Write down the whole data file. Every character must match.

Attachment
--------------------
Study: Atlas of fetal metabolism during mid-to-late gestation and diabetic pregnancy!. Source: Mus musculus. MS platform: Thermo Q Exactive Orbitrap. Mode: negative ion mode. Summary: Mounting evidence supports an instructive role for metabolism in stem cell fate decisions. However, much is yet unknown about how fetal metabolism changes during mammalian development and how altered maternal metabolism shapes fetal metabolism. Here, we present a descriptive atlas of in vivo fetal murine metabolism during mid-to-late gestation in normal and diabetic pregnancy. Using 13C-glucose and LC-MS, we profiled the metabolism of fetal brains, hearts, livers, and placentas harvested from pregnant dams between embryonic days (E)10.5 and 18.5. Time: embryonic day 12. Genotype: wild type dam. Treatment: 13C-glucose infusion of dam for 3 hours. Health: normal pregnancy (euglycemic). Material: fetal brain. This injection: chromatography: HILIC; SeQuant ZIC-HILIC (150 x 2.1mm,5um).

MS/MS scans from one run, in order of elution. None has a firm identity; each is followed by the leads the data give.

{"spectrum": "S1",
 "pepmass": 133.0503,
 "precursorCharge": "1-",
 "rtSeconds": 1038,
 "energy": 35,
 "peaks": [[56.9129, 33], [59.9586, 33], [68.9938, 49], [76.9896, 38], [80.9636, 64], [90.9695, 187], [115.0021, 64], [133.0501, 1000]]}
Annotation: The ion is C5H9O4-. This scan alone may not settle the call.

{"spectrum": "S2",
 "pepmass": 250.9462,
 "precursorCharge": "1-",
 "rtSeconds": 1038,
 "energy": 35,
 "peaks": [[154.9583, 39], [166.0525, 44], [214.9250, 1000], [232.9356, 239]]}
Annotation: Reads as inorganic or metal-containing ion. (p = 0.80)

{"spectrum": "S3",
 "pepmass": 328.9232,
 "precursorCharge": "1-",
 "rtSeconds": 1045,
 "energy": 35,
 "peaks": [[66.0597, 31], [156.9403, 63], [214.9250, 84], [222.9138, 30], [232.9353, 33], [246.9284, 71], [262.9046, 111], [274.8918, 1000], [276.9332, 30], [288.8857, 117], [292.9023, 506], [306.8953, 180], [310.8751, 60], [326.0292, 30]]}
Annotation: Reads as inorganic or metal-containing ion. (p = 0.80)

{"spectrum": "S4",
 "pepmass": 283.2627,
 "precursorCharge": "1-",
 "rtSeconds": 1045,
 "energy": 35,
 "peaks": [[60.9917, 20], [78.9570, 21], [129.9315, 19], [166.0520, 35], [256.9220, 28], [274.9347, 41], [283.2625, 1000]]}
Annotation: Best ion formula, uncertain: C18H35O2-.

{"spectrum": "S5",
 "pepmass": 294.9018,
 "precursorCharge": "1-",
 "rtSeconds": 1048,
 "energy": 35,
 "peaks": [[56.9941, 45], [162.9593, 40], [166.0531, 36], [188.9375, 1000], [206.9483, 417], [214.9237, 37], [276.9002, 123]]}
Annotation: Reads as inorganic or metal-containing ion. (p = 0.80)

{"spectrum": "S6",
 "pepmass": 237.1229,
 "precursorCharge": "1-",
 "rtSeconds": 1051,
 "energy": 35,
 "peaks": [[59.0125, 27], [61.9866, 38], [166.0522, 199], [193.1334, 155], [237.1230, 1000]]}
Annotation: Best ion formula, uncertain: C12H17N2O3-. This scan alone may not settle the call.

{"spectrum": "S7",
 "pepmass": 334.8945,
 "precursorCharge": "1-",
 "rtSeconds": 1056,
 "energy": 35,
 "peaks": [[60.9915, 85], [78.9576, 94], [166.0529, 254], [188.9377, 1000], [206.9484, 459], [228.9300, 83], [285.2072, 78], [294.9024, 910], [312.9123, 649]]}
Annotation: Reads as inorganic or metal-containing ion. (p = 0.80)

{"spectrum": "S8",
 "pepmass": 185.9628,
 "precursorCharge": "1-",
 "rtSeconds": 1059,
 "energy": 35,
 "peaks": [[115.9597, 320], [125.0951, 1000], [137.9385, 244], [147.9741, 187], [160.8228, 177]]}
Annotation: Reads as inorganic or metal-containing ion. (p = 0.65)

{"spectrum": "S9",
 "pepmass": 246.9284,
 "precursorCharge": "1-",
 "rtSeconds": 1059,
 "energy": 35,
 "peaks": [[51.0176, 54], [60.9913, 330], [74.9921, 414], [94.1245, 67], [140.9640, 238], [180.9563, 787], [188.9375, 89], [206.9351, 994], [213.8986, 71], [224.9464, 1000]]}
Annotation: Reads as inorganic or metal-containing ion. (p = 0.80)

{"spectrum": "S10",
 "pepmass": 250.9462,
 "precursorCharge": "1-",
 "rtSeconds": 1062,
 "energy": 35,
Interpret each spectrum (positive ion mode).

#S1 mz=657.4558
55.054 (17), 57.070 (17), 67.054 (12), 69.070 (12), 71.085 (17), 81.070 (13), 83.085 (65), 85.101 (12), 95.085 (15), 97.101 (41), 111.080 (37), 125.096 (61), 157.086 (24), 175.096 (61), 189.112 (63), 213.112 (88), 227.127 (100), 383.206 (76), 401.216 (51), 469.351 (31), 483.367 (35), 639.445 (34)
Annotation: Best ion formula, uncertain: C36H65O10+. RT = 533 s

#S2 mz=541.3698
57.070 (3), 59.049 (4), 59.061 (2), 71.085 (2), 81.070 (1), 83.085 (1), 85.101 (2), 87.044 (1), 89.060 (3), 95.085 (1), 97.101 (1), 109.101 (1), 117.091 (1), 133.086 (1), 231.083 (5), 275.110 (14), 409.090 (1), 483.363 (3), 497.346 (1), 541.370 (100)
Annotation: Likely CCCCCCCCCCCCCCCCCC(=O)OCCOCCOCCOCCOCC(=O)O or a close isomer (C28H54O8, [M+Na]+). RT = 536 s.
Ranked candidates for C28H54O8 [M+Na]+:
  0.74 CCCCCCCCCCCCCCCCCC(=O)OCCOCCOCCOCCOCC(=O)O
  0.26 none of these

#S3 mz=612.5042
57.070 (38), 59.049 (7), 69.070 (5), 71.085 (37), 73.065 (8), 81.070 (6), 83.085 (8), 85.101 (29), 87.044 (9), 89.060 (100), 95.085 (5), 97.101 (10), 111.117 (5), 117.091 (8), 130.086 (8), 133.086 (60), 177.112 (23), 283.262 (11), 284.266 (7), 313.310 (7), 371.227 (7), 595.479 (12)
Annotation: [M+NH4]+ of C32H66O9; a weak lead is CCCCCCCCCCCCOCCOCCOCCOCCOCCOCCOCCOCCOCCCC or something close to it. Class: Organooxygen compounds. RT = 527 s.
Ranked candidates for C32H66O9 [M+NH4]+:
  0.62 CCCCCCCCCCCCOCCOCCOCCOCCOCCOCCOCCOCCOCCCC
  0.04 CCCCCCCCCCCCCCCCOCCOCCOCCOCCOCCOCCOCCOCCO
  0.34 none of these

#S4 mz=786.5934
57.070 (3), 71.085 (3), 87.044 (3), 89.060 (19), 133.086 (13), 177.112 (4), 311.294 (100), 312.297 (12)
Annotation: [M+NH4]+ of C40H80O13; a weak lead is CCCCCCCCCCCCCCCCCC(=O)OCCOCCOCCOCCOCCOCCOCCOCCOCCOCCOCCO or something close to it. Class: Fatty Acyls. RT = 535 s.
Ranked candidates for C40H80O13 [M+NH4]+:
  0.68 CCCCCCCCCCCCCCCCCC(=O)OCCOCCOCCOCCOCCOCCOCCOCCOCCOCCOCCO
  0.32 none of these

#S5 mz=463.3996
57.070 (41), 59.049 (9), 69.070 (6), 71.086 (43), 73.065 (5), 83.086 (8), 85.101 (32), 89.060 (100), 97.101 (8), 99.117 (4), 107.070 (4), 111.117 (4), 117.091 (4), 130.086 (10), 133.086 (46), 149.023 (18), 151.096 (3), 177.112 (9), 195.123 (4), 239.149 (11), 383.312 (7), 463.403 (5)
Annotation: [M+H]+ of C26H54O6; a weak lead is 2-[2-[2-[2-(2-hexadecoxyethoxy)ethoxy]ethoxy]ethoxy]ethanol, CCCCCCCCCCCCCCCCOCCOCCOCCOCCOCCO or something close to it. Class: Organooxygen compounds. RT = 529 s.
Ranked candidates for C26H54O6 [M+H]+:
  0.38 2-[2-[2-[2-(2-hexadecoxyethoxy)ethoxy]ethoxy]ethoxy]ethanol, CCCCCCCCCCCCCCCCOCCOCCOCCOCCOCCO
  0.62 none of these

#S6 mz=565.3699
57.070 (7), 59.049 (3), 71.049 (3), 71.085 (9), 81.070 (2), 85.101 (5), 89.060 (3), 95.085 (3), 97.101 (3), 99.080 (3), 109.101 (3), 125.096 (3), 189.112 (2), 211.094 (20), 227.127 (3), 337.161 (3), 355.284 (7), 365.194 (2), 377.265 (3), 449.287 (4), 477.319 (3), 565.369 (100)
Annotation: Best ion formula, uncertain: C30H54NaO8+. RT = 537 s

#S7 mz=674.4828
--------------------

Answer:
Study: Atlas of fetal metabolism during mid-to-late gestation and diabetic pregnancy!. Source: Mus musculus. MS platform: Thermo Q Exactive Orbitrap. Mode: negative ion mode. Summary: Mounting evidence supports an instructive role for metabolism in stem cell fate decisions. However, much is yet unknown about how fetal metabolism changes during mammalian development and how altered maternal metabolism shapes fetal metabolism. Here, we present a descriptive atlas of in vivo fetal murine metabolism during mid-to-late gestation in normal and diabetic pregnancy. Using 13C-glucose and LC-MS, we profiled the metabolism of fetal brains, hearts, livers, and placentas harvested from pregnant dams between embryonic days (E)10.5 and 18.5. Time: embryonic day 12. Genotype: wild type dam. Treatment: 13C-glucose infusion of dam for 3 hours. Health: normal pregnancy (euglycemic). Material: fetal brain. This injection: chromatography: HILIC; SeQuant ZIC-HILIC (150 x 2.1mm,5um).

MS/MS scans from one run, in order of elution. None has a firm identity; each is followed by the leads the data give.

{"spectrum": "S1",
 "pepmass": 133.0503,
 "precursorCharge": "1-",
 "rtSeconds": 1038,
 "energy": 35,
 "peaks": [[56.9129, 33], [59.9586, 33], [68.9938, 49], [76.9896, 38], [80.9636, 64], [90.9695, 187], [115.0021, 64], [133.0501, 1000]]}
Annotation: The ion is C5H9O4-. This scan alone may not settle the call.

{"spectrum": "S2",
 "pepmass": 250.9462,
 "precursorCharge": "1-",
 "rtSeconds": 1038,
 "energy": 35,
 "peaks": [[154.9583, 39], [166.0525, 44], [214.9250, 1000], [232.9356, 239]]}
Annotation: Reads as inorganic or metal-containing ion. (p = 0.80)

{"spectrum": "S3",
 "pepmass": 328.9232,
 "precursorCharge": "1-",
 "rtSeconds": 1045,
 "energy": 35,
 "peaks": [[66.0597, 31], [156.9403, 63], [214.9250, 84], [222.9138, 30], [232.9353, 33], [246.9284, 71], [262.9046, 111], [274.8918, 1000], [276.9332, 30], [288.8857, 117], [292.9023, 506], [306.8953, 180], [310.8751, 60], [326.0292, 30]]}
Annotation: Reads as inorganic or metal-containing ion. (p = 0.80)

{"spectrum": "S4",
 "pepmass": 283.2627,
 "precursorCharge": "1-",
 "rtSeconds": 1045,
 "energy": 35,
 "peaks": [[60.9917, 20], [78.9570, 21], [129.9315, 19], [166.0520, 35], [256.9220, 28], [274.9347, 41], [283.2625, 1000]]}
Annotation: Best ion formula, uncertain: C18H35O2-.

{"spectrum": "S5",
 "pepmass": 294.9018,
 "precursorCharge": "1-",
 "rtSeconds": 1048,
 "energy": 35,
 "peaks": [[56.9941, 45], [162.9593, 40], [166.0531, 36], [188.9375, 1000], [206.9483, 417], [214.9237, 37], [276.9002, 123]]}
Annotation: Reads as inorganic or metal-containing ion. (p = 0.80)

{"spectrum": "S6",
 "pepmass": 237.1229,
 "precursorCharge": "1-",
 "rtSeconds": 1051,
 "energy": 35,
 "peaks": [[59.0125, 27], [61.9866, 38], [166.0522, 199], [193.1334, 155], [237.1230, 1000]]}
Annotation: Best ion formula, uncertain: C12H17N2O3-. This scan alone may not settle the call.

{"spectrum": "S7",
 "pepmass": 334.8945,
 "precursorCharge": "1-",
 "rtSeconds": 1056,
 "energy": 35,
 "peaks": [[60.9915, 85], [78.9576, 94], [166.0529, 254], [188.9377, 1000], [206.9484, 459], [228.9300, 83], [285.2072, 78], [294.9024, 910], [312.9123, 649]]}
Annotation: Reads as inorganic or metal-containing ion. (p = 0.80)

{"spectrum": "S8",
 "pepmass": 185.9628,
 "precursorCharge": "1-",
 "rtSeconds": 1059,
 "energy": 35,
 "peaks": [[115.9597, 320], [125.0951, 1000], [137.9385, 244], [147.9741, 187], [160.8228, 177]]}
Annotation: Reads as inorganic or metal-containing ion. (p = 0.65)

{"spectrum": "S9",
 "pepmass": 246.9284,
 "precursorCharge": "1-",
 "rtSeconds": 1059,
 "energy": 35,
 "peaks": [[51.0176, 54], [60.9913, 330], [74.9921, 414], [94.1245, 67], [140.9640, 238], [180.9563, 787], [188.9375, 89], [206.9351, 994], [213.8986, 71], [224.9464, 1000]]}
Annotation: Reads as inorganic or metal-containing ion. (p = 0.80)

{"spectrum": "S10",
 "pepmass": 250.9462,
 "precursorCharge": "1-",
 "rtSeconds": 1062,
 "energy": 35,
Interpret each spectrum (positive ion mode).

#S1 mz=657.4558
55.054 (17), 57.070 (17), 67.054 (12), 69.070 (12), 71.085 (17), 81.070 (13), 83.085 (65), 85.101 (12), 95.085 (15), 97.101 (41), 111.080 (37), 125.096 (61), 157.086 (24), 175.096 (61), 189.112 (63), 213.112 (88), 227.127 (100), 383.206 (76), 401.216 (51), 469.351 (31), 483.367 (35), 639.445 (34)
Annotation: Best ion formula, uncertain: C36H65O10+. RT = 533 s

#S2 mz=541.3698
57.070 (3), 59.049 (4), 59.061 (2), 71.085 (2), 81.070 (1), 83.085 (1), 85.101 (2), 87.044 (1), 89.060 (3), 95.085 (1), 97.101 (1), 109.101 (1), 117.091 (1), 133.086 (1), 231.083 (5), 275.110 (14), 409.090 (1), 483.363 (3), 497.346 (1), 541.370 (100)
Annotation: Likely CCCCCCCCCCCCCCCCCC(=O)OCCOCCOCCOCCOCC(=O)O or a close isomer (C28H54O8, [M+Na]+). RT = 536 s.
Ranked candidates for C28H54O8 [M+Na]+:
  0.74 CCCCCCCCCCCCCCCCCC(=O)OCCOCCOCCOCCOCC(=O)O
  0.26 none of these

#S3 mz=612.5042
57.070 (38), 59.049 (7), 69.070 (5), 71.085 (37), 73.065 (8), 81.070 (6), 83.085 (8), 85.101 (29), 87.044 (9), 89.060 (100), 95.085 (5), 97.101 (10), 111.117 (5), 117.091 (8), 130.086 (8), 133.086 (60), 177.112 (23), 283.262 (11), 284.266 (7), 313.310 (7), 371.227 (7), 595.479 (12)
Annotation: [M+NH4]+ of C32H66O9; a weak lead is CCCCCCCCCCCCOCCOCCOCCOCCOCCOCCOCCOCCOCCCC or something close to it. Class: Organooxygen compounds. RT = 527 s.
Ranked candidates for C32H66O9 [M+NH4]+:
  0.62 CCCCCCCCCCCCOCCOCCOCCOCCOCCOCCOCCOCCOCCCC
  0.04 CCCCCCCCCCCCCCCCOCCOCCOCCOCCOCCOCCOCCOCCO
  0.34 none of these

#S4 mz=786.5934
57.070 (3), 71.085 (3), 87.044 (3), 89.060 (19), 133.086 (13), 177.112 (4), 311.294 (100), 312.297 (12)
Annotation: [M+NH4]+ of C40H80O13; a weak lead is CCCCCCCCCCCCCCCCCC(=O)OCCOCCOCCOCCOCCOCCOCCOCCOCCOCCOCCO or something close to it. Class: Fatty Acyls. RT = 535 s.
Ranked candidates for C40H80O13 [M+NH4]+:
  0.68 CCCCCCCCCCCCCCCCCC(=O)OCCOCCOCCOCCOCCOCCOCCOCCOCCOCCOCCO
  0.32 none of these

#S5 mz=463.3996
57.070 (41), 59.049 (9), 69.070 (6), 71.086 (43), 73.065 (5), 83.086 (8), 85.101 (32), 89.060 (100), 97.101 (8), 99.117 (4), 107.070 (4), 111.117 (4), 117.091 (4), 130.086 (10), 133.086 (46), 149.023 (18), 151.096 (3), 177.112 (9), 195.123 (4), 239.149 (11), 383.312 (7), 463.403 (5)
Annotation: [M+H]+ of C26H54O6; a weak lead is 2-[2-[2-[2-(2-hexadecoxyethoxy)ethoxy]ethoxy]ethoxy]ethanol, CCCCCCCCCCCCCCCCOCCOCCOCCOCCOCCO or something close to it. Class: Organooxygen compounds. RT = 529 s.
Ranked candidates for C26H54O6 [M+H]+:
  0.38 2-[2-[2-[2-(2-hexadecoxyethoxy)ethoxy]ethoxy]ethoxy]ethanol, CCCCCCCCCCCCCCCCOCCOCCOCCOCCOCCO
  0.62 none of these

#S6 mz=565.3699
57.070 (7), 59.049 (3), 71.049 (3), 71.085 (9), 81.070 (2), 85.101 (5), 89.060 (3), 95.085 (3), 97.101 (3), 99.080 (3), 109.101 (3), 125.096 (3), 189.112 (2), 211.094 (20), 227.127 (3), 337.161 (3), 355.284 (7), 365.194 (2), 377.265 (3), 449.287 (4), 477.319 (3), 565.369 (100)
Annotation: Best ion formula, uncertain: C30H54NaO8+. RT = 537 s

#S7 mz=674.4828